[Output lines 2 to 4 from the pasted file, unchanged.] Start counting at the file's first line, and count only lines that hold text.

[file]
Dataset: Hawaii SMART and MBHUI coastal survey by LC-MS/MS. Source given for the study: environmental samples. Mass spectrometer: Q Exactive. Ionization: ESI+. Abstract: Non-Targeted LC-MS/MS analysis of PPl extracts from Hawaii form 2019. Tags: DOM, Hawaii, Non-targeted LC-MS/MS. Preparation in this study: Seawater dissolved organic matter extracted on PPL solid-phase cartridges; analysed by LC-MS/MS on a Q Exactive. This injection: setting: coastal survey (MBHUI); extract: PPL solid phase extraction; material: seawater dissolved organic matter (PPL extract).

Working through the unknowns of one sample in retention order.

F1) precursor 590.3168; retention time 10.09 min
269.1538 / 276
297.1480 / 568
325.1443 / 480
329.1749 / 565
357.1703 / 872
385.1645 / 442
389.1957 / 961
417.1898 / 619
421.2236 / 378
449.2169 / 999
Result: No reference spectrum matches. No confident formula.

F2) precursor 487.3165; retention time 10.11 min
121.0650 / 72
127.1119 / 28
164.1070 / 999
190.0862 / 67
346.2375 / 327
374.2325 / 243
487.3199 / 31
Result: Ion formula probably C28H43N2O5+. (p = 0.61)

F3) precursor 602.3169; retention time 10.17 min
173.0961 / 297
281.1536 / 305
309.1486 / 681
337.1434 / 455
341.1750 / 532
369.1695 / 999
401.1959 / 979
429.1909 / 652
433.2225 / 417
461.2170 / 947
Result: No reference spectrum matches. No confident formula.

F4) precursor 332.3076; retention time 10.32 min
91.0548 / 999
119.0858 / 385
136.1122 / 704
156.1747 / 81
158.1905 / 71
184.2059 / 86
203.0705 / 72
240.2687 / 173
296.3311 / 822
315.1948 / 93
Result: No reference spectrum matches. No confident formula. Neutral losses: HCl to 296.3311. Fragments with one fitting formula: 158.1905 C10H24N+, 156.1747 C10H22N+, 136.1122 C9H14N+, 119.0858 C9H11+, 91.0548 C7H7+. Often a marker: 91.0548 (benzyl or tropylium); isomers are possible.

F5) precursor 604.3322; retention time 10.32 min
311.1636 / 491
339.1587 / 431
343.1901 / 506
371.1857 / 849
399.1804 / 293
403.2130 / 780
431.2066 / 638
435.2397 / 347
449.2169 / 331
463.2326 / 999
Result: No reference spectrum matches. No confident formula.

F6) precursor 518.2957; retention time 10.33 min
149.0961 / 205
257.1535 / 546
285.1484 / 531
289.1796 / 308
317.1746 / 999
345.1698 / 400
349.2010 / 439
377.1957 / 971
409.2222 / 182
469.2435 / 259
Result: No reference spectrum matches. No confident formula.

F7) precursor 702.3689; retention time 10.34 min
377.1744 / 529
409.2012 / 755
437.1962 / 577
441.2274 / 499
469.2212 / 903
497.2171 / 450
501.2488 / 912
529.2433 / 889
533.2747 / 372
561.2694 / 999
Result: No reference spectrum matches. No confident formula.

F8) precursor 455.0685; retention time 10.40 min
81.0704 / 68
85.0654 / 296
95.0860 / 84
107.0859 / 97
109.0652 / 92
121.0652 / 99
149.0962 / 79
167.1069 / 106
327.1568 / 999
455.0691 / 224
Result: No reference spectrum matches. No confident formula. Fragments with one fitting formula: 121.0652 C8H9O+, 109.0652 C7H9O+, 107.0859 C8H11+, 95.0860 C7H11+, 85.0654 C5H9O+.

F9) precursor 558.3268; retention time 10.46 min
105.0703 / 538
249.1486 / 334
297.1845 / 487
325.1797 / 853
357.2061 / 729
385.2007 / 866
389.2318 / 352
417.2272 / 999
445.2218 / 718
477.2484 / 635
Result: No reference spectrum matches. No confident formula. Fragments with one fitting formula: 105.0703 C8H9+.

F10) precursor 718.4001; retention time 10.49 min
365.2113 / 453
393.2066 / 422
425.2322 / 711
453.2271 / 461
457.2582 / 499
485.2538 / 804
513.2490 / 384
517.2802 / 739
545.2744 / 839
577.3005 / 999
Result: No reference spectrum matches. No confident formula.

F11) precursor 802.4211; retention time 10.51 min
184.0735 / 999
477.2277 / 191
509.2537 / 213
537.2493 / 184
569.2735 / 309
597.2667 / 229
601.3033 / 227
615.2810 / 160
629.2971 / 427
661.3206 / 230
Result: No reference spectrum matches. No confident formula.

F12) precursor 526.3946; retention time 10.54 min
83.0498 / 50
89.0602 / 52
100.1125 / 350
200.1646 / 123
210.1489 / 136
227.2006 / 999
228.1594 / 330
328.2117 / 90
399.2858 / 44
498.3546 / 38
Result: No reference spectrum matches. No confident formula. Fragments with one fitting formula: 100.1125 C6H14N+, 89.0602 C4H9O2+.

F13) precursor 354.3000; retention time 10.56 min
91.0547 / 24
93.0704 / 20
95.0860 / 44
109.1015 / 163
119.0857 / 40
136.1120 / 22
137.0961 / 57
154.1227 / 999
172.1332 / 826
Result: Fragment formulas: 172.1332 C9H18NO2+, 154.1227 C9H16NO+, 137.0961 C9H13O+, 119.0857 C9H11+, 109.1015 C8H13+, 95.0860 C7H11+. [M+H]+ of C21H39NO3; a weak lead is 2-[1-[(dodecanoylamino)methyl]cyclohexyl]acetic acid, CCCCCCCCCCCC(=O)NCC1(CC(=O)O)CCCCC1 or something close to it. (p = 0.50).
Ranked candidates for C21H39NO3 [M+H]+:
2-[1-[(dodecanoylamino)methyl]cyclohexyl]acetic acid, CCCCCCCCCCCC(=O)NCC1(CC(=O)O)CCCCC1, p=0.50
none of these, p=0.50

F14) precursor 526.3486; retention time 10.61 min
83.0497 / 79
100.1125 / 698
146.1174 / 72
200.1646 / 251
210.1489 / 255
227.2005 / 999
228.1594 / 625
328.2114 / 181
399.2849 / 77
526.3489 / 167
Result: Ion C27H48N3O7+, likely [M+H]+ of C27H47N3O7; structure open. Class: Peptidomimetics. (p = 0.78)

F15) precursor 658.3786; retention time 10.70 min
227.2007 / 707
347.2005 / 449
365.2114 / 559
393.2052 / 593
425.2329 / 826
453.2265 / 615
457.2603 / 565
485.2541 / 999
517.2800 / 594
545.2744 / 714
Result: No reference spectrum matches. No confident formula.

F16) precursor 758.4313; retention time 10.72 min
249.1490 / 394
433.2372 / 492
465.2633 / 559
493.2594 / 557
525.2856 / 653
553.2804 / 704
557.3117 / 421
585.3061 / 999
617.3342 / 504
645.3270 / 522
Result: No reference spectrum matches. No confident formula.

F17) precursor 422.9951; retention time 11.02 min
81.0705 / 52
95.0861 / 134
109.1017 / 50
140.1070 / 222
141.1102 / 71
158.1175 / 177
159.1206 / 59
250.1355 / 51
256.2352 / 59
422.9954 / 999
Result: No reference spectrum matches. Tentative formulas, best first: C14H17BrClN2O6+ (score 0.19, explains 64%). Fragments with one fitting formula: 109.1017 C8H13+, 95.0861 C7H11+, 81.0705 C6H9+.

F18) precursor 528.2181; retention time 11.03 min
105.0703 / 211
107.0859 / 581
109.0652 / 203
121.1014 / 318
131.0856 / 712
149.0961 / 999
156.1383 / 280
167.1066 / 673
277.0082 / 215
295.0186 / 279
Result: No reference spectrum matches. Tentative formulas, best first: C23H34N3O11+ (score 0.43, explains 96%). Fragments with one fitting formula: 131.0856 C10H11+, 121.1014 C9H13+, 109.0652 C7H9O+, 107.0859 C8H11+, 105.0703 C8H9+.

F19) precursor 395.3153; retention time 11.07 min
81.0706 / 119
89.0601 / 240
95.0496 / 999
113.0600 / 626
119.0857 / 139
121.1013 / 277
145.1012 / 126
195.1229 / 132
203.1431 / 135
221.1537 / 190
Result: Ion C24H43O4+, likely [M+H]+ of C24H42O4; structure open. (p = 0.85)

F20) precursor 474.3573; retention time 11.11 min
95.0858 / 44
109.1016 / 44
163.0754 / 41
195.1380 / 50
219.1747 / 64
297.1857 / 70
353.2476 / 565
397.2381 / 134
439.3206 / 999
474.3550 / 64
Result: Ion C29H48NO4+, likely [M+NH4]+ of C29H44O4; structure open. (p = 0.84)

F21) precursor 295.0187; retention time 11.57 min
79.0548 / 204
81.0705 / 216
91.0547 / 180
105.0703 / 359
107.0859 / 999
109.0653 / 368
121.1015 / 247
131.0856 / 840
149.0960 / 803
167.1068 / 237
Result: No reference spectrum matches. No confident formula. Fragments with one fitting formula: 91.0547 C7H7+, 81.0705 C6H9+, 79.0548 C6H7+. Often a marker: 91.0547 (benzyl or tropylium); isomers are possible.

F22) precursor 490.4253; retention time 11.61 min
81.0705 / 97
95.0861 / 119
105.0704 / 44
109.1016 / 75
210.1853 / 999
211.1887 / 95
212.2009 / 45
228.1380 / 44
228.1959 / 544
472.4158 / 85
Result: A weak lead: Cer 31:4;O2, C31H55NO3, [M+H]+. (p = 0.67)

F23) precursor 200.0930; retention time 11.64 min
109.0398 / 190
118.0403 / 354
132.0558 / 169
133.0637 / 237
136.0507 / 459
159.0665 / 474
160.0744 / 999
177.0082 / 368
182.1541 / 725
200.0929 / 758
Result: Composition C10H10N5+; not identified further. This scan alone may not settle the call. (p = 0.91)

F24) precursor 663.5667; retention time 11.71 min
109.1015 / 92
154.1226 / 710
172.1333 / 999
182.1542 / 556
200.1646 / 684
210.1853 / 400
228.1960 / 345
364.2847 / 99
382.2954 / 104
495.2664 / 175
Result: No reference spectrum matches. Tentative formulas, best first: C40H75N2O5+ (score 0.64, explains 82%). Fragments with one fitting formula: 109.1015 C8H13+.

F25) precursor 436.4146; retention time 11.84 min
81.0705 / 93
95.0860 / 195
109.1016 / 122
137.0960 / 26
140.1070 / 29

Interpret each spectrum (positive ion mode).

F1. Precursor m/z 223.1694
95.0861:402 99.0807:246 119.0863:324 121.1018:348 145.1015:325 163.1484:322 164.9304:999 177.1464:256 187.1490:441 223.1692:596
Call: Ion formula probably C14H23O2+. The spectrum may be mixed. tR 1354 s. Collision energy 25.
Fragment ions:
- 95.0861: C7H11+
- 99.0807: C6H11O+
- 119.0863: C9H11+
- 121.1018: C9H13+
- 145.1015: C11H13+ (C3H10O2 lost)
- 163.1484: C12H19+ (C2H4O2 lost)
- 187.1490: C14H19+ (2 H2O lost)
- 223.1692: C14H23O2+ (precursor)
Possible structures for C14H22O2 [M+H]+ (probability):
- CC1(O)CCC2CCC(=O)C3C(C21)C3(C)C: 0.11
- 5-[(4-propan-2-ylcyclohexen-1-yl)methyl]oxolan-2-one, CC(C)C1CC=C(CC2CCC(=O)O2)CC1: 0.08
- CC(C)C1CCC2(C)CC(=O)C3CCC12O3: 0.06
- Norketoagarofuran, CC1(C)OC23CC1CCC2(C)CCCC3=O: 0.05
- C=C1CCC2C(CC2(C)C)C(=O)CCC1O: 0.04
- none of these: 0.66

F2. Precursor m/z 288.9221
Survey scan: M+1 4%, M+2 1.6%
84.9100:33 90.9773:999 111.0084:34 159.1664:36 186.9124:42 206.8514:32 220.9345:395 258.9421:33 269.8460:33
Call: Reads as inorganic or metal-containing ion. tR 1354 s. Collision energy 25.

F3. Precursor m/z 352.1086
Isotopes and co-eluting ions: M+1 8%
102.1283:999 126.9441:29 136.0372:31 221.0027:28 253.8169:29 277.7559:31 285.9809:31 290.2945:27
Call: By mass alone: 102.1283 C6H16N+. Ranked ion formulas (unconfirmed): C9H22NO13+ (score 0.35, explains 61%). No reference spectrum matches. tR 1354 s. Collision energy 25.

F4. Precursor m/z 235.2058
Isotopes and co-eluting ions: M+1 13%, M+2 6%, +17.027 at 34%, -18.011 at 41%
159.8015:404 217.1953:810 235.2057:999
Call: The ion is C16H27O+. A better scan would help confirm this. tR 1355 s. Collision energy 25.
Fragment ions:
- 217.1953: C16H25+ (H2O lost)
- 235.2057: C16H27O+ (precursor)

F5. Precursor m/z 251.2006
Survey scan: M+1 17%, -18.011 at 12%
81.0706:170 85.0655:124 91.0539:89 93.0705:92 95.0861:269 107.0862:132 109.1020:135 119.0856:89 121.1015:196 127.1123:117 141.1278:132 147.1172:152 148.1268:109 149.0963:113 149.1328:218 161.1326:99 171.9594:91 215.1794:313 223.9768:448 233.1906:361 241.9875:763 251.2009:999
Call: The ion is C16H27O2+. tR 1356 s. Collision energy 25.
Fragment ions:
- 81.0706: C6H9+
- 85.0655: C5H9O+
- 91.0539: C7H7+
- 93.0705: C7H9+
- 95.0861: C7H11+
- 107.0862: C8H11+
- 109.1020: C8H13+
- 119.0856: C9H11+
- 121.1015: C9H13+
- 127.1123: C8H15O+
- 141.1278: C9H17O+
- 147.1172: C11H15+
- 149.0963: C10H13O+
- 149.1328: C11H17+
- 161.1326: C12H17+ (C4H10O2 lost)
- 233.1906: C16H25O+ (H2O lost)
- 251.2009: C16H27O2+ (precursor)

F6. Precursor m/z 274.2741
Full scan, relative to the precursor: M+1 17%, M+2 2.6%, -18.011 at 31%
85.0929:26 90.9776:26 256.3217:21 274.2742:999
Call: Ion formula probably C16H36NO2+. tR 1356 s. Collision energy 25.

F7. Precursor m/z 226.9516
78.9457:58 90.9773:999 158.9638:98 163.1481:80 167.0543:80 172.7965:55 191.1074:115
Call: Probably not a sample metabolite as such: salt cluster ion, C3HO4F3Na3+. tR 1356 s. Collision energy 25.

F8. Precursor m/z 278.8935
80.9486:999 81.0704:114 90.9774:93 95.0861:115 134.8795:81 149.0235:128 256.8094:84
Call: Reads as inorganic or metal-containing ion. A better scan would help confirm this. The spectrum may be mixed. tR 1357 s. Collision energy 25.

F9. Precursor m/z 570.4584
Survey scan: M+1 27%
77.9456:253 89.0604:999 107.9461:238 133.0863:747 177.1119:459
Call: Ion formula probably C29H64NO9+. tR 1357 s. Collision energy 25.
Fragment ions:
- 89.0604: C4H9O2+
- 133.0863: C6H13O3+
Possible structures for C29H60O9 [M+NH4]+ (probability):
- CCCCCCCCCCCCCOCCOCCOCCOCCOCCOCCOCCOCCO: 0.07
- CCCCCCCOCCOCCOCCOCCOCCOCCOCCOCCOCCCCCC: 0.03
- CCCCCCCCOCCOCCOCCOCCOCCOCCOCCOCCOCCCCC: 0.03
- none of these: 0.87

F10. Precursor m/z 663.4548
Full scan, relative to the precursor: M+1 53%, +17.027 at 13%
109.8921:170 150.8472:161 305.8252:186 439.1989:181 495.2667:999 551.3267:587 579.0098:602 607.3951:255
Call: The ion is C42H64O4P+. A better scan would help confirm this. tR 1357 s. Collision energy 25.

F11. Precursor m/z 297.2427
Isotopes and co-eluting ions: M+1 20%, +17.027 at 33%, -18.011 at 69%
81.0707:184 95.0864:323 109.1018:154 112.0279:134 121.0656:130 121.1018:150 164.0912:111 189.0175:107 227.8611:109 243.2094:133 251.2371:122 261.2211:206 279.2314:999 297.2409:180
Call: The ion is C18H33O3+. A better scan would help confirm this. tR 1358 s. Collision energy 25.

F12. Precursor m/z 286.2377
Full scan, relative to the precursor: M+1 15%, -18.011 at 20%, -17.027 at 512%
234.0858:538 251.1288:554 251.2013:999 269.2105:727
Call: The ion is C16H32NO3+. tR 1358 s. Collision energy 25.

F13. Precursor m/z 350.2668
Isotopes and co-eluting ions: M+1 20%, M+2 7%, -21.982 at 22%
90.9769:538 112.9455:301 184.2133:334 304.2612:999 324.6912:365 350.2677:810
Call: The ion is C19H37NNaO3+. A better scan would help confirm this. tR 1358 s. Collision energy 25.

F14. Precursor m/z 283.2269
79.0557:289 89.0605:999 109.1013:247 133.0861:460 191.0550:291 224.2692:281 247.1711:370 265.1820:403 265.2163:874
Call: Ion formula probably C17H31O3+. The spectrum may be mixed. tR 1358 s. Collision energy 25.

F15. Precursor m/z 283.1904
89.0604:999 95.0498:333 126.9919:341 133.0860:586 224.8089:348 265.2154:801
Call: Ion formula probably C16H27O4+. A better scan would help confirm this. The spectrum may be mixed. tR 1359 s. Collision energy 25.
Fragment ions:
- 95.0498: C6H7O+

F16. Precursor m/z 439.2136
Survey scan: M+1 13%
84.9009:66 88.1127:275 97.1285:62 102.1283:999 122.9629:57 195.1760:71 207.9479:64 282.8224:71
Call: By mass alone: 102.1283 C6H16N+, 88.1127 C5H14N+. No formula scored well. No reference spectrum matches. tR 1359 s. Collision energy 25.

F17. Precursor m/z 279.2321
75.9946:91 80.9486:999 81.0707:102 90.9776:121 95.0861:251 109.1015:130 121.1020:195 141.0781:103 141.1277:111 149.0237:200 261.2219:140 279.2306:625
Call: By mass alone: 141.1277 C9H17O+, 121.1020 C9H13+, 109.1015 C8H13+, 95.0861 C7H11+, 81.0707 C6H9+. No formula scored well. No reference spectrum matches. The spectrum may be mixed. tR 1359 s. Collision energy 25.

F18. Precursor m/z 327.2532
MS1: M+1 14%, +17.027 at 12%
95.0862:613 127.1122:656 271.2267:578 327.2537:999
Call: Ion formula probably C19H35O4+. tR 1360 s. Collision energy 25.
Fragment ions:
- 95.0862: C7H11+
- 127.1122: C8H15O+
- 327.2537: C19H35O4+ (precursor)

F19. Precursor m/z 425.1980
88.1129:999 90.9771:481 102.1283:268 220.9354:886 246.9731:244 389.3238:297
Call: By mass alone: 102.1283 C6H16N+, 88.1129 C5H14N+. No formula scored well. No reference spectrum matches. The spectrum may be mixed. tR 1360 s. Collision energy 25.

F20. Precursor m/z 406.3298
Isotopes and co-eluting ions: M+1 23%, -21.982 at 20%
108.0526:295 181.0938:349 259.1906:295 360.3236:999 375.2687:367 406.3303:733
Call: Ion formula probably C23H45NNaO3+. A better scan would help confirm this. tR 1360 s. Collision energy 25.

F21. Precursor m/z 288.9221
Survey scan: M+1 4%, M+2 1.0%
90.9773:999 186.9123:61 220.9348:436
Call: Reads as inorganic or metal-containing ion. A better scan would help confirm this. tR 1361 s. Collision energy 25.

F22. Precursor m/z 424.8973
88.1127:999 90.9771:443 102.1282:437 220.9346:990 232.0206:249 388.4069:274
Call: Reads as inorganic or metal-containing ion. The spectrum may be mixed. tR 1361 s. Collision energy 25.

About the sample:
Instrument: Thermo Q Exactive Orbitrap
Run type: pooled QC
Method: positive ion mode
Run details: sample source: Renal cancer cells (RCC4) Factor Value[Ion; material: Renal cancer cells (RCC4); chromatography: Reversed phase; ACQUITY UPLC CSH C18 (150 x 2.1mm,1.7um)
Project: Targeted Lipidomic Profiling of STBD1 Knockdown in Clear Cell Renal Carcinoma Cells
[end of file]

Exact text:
Working through the unknowns of one sample in retention order.

F1) precursor 590.3168; retention time 10.09 min
269.1538 / 276